Appreciation: GBE Videos
The more I watch videos by a GBE artists, the more I expect this particular setting of an empty white house with bunch of people surrounding the rapper. I’ve done some light searching on YouTube to look up a few GBE videos to see who’s responsible for them. Couple production names along with their Twitter handles are immediately seen included in the header: AZae Productions, Will Hoopes, D Gainz. I don’t know who in particular started making this a focused thing, but I love the whole “aesthetic” (If you can call it that) that whoever decided to include every time in these GBE videos.
More basement videos like GBE’s is cropping up on YouTube. I assume it’s more of a budget issue rather than any so-called influence of the other GBE videos. And more basement videos are mutating by adding what has become cliches in mainstream rap videos. The productions rent cars to prop up in the background like other “rich” rapper’s videos. For some, they flaunt guns, which makes GBE’s criticism of violence associated with the clique much, much worse (though, I doubt they really care). On one hand, these videos are bluntly low-budget, placing the rappers and their crew in a simple setting of an empty house, but on another, here are props usually available in upper class rappers, and it’s a weird contrast between the rich and poor. The contrast between the materialist appropriation, using expensive cars as props in this case, highlights the class difference between these rappers by a big margin.
I dislike videos like French Montana’s “Pop That” that basically sets up a hip hop music video cliche of rappers residing pool side with bunch of money, scantily clad women, and jewelry. Sometimes cars, if they’re not in a pool. I’m more bored than offended; this hip hop image has been told for decades and it’s really selling nothing but maybe the product placed in by the video’s sponsor (if there was one). And maybe, sure, GBE is in line with that music video cliche because all of its characters in the video are doing is rapping and flaunting things. But there’s something I find interesting and exciting in parts of the GBE videos when they’re rapping together in a giant empty room, and that’s a sense of family.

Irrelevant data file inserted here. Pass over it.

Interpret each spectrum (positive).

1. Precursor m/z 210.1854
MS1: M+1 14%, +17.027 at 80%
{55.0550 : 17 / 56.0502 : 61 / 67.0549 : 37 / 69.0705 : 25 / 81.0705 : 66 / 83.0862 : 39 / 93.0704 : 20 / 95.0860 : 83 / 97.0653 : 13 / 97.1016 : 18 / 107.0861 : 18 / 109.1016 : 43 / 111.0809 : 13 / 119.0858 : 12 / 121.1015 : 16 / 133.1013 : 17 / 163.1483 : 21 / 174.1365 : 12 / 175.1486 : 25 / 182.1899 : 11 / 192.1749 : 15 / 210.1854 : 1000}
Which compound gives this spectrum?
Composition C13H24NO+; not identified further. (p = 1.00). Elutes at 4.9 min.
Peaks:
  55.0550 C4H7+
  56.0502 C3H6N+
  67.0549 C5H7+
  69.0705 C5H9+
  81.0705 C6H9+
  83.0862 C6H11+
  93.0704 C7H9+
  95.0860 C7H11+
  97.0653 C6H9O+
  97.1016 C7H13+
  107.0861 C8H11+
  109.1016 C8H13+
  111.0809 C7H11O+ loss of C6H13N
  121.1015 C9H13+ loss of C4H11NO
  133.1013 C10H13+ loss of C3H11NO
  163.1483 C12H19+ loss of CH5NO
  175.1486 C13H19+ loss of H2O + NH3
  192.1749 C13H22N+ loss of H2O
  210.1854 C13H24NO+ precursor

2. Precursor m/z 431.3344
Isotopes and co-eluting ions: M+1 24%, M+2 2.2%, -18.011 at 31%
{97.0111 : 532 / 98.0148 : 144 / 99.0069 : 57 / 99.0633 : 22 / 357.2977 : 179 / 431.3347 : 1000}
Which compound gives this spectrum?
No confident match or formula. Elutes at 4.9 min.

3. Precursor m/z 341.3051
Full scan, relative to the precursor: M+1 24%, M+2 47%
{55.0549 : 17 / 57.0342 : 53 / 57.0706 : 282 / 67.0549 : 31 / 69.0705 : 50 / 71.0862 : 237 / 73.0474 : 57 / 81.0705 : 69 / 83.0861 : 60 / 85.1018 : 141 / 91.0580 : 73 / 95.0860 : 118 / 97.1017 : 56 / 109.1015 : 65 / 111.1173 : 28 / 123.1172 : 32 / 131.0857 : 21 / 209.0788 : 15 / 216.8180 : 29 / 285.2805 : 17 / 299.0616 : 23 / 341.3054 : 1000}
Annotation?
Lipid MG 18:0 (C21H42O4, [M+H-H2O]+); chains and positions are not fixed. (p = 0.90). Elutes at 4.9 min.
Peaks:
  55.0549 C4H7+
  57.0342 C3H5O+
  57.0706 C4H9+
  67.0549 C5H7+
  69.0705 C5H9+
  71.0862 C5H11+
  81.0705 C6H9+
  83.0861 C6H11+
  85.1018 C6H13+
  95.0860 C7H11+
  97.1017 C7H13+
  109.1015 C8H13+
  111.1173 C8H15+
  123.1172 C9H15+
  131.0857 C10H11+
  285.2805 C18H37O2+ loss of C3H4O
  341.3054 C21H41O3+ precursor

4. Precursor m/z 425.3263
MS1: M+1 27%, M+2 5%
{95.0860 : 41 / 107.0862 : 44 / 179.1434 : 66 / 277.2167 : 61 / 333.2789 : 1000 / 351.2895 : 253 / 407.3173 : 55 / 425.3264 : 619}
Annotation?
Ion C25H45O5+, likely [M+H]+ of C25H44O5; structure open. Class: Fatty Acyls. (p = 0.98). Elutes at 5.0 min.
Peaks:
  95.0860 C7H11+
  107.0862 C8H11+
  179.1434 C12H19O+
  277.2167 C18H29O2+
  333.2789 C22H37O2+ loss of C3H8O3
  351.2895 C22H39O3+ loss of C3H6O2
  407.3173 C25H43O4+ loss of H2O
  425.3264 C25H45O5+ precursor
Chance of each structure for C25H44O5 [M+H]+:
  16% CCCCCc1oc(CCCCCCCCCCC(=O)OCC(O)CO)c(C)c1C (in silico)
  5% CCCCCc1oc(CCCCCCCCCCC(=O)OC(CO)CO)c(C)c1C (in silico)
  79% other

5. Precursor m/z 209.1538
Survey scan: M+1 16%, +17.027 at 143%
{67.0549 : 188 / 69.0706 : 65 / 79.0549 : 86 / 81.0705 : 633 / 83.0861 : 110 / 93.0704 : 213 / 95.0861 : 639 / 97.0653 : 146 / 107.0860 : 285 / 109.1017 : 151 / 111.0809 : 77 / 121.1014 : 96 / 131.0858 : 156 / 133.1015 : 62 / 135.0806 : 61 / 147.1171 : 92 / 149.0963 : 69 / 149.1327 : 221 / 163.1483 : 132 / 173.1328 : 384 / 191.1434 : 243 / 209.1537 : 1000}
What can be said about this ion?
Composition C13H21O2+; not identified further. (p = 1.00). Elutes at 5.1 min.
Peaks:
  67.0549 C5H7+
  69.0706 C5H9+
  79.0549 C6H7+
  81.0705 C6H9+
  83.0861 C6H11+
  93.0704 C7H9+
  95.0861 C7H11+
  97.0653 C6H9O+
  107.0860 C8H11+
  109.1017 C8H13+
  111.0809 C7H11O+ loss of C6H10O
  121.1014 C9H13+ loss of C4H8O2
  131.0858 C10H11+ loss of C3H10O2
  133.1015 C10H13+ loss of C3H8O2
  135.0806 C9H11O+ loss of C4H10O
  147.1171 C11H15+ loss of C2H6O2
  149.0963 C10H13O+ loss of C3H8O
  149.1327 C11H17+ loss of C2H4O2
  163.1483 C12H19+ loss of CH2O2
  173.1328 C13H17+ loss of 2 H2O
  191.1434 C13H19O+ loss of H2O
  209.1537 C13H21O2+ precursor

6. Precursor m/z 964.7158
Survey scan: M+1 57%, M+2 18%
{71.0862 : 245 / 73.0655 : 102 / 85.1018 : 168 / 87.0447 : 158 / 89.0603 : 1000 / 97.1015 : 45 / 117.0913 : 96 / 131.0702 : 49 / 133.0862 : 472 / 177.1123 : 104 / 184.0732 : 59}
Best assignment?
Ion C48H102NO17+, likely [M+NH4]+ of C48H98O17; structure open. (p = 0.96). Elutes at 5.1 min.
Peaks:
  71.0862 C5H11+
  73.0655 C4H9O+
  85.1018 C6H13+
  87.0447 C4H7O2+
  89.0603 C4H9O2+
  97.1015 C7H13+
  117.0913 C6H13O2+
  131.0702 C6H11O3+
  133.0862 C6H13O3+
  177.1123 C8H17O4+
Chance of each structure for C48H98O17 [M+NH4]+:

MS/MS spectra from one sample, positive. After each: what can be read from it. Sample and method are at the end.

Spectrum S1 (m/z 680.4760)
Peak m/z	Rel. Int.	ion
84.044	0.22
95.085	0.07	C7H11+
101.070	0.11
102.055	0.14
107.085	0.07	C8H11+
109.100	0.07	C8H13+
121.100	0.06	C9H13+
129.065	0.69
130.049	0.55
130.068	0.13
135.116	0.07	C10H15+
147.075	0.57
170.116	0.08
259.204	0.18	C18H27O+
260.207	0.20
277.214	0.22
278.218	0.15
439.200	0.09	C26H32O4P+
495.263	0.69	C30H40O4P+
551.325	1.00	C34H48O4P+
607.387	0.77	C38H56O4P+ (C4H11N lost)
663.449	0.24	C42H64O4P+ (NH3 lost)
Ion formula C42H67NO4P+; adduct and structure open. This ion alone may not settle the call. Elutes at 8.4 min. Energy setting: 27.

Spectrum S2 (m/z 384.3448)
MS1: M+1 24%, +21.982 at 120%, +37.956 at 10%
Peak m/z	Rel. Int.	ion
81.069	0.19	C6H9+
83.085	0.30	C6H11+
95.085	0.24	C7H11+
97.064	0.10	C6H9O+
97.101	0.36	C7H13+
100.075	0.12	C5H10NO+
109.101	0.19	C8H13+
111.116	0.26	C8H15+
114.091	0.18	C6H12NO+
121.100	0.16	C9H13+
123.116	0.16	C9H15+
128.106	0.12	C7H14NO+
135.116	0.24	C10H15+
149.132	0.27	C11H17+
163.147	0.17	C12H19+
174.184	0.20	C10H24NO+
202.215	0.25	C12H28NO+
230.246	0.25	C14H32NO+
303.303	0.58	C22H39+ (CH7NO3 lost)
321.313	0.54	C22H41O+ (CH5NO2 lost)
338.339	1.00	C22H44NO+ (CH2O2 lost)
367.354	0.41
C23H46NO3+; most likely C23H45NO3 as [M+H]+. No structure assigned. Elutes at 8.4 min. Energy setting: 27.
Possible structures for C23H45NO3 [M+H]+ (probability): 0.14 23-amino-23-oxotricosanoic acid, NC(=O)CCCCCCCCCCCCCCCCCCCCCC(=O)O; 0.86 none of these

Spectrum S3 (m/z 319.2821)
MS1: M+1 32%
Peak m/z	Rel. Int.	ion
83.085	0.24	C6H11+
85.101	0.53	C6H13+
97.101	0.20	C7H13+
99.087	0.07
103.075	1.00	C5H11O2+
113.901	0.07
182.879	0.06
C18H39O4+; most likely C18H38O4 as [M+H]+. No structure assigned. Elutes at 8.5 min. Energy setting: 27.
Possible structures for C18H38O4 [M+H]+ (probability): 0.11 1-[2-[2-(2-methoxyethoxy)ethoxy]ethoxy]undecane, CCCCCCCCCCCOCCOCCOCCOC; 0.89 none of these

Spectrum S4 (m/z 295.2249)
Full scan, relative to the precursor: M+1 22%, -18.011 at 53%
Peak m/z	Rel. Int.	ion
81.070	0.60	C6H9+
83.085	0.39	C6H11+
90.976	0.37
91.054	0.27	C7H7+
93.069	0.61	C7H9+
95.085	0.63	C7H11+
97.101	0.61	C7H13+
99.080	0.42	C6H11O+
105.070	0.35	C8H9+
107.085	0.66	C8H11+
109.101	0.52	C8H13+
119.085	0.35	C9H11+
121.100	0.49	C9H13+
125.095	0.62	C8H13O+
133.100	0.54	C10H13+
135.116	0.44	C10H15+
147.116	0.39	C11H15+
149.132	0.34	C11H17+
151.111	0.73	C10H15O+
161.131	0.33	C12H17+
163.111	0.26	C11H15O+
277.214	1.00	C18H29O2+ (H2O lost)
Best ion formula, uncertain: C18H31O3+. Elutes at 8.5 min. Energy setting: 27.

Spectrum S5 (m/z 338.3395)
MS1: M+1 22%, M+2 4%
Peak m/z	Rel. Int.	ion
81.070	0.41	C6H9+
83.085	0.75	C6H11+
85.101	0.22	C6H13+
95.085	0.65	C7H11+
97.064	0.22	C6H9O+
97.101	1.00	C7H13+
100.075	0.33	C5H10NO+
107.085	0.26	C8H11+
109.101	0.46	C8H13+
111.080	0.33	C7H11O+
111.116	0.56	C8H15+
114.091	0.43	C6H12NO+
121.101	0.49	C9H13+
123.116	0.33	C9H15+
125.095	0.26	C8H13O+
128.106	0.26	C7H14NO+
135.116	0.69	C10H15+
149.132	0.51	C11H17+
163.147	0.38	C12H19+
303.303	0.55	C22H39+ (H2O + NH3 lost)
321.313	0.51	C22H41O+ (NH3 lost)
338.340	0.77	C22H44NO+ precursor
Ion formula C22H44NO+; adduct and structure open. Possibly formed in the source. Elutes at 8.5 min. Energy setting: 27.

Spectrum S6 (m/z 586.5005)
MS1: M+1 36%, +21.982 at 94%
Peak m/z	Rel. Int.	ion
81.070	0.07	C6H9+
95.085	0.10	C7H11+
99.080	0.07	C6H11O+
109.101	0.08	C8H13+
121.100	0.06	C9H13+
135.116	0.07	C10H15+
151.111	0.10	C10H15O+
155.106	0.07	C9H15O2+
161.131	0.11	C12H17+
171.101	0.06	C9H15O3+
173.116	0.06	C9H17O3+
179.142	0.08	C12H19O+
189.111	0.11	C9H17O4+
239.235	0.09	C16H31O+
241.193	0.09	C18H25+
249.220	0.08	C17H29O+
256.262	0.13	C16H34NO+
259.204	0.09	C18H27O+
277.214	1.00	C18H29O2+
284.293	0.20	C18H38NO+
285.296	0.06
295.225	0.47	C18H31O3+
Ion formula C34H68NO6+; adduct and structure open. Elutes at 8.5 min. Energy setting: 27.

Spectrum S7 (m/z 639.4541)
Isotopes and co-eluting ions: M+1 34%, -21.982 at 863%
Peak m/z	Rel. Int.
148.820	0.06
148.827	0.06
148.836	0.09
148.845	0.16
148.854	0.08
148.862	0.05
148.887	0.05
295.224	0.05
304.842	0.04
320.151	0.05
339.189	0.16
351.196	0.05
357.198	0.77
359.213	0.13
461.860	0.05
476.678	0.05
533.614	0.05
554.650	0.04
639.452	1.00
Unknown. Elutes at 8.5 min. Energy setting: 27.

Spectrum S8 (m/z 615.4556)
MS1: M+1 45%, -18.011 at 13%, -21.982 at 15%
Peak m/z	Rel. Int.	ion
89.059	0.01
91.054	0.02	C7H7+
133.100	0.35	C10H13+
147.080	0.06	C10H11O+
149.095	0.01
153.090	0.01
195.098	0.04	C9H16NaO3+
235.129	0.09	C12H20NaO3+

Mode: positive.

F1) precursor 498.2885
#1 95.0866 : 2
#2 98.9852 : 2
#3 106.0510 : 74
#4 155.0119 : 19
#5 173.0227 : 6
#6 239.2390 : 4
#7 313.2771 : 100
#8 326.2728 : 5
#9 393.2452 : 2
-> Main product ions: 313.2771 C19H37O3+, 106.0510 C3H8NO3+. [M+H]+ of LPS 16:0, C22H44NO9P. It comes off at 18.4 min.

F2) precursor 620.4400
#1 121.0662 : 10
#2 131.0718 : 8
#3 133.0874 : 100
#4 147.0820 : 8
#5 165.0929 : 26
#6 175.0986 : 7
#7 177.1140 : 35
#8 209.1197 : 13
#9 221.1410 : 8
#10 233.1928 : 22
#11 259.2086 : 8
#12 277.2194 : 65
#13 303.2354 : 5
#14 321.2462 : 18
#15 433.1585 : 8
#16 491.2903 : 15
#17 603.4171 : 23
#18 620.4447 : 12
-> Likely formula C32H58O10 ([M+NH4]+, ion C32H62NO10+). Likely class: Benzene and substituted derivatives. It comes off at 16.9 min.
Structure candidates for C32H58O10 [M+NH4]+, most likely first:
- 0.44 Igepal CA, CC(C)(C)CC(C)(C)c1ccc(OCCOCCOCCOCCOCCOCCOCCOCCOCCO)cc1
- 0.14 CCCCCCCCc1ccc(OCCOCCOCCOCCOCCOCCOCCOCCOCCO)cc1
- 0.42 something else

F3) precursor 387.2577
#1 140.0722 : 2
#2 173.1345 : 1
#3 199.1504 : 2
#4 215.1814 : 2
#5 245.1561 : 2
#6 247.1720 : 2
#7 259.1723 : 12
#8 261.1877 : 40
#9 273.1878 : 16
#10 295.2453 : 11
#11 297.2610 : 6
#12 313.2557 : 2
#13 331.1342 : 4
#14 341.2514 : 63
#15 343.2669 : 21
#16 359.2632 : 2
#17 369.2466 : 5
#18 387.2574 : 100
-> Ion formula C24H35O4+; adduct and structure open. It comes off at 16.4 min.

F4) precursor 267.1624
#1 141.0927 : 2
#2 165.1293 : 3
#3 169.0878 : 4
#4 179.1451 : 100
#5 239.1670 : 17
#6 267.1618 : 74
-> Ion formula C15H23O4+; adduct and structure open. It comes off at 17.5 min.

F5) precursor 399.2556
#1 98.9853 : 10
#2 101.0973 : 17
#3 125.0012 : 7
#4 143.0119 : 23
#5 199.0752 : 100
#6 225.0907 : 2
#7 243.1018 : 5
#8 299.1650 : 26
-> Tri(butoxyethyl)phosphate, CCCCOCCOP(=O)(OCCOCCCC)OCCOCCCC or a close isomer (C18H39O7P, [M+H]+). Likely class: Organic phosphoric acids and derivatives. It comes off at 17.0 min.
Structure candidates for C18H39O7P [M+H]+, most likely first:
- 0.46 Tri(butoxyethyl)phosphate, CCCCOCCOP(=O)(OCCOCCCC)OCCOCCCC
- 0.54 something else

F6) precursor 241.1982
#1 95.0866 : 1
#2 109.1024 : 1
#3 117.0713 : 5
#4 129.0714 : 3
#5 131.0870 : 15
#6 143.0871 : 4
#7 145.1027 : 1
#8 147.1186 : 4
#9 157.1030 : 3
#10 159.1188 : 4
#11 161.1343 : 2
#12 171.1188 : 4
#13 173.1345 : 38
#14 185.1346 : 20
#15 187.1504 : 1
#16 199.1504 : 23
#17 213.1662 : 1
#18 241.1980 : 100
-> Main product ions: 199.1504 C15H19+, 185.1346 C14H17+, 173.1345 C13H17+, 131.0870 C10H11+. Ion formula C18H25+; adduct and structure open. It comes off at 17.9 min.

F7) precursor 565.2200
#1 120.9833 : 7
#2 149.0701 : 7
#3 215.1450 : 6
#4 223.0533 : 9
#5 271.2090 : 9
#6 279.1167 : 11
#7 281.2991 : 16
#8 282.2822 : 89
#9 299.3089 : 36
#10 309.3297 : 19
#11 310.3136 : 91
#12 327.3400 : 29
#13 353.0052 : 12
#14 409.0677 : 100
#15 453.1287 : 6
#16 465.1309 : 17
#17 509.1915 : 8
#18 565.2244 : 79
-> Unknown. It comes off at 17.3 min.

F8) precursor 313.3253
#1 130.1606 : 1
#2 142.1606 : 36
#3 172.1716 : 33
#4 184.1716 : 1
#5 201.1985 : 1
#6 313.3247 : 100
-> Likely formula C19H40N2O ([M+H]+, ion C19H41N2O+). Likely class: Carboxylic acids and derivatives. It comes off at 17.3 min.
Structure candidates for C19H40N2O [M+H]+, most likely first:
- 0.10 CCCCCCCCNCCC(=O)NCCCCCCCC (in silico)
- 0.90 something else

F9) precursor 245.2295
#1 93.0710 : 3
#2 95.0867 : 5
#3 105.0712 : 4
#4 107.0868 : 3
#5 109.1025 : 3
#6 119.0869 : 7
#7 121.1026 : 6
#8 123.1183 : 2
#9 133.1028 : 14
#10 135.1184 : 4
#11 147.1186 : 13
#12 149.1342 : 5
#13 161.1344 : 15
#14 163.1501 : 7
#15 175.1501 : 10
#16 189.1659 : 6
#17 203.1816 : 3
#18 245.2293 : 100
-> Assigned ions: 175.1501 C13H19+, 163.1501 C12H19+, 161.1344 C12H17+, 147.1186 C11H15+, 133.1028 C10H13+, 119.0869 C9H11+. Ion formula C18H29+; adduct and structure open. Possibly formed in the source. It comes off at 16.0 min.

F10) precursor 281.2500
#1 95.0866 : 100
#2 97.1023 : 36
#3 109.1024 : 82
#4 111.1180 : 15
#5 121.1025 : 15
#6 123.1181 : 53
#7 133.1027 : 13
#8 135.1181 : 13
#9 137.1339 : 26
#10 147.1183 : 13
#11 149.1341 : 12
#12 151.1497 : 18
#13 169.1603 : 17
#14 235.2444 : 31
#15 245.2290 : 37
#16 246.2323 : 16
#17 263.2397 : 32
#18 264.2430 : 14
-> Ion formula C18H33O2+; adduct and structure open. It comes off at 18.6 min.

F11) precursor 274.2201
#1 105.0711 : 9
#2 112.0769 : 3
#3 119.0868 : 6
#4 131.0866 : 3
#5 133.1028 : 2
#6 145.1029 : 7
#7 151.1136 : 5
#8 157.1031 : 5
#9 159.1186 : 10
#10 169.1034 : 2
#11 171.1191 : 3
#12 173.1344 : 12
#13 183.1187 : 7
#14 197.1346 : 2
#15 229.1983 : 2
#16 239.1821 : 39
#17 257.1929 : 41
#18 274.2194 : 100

The setting does not matter in those scenes in the GBE videos. It’s practically a blank canvas with an empty house, and they got nothing to flaunt but themselves. And unlike other higher class rappers, they lack flashy jewelry and apparel. Still, they’re fucking cool and intimidating. They’re with their friends rapping full of energy, and that’s what I admire from these guys: these guys have a lot of energy to put on wax, and these guys are a tightly knit family. While the music may sell its fearsome and heavy raps, the GBE videos complete the full picture by bringing you what happens in the flesh when the GBE family comes together. That might be bunch of dread shaking, rap hands and weird hand signs I don’t understand, but it tells a lot of personality to me more than a popping champagne video ever could.
GBE videos have some new ones that flaunt guns in them, which I wish they would stop but at the same time, with much violence in their raps, it might be an aesthetically appropriate prop. I like the parts where they’re hanging out in empty basements rapping for fun a lot more than bunch of guns being held. If there’s anything positive that has entered GBE videos as far as props go, dune buggies got rented out for Chief Keef. I support rappers riding dune buggies 300%. If it can facilitate a great GBE hangout and them doing enthusiastic rap hands without violence, I support it.
People wanted less materialism in rap videos, so here you go. You can’t get more essentialist than those basement scenes in GBE videos. I’m really liking it right now, for whatever reason.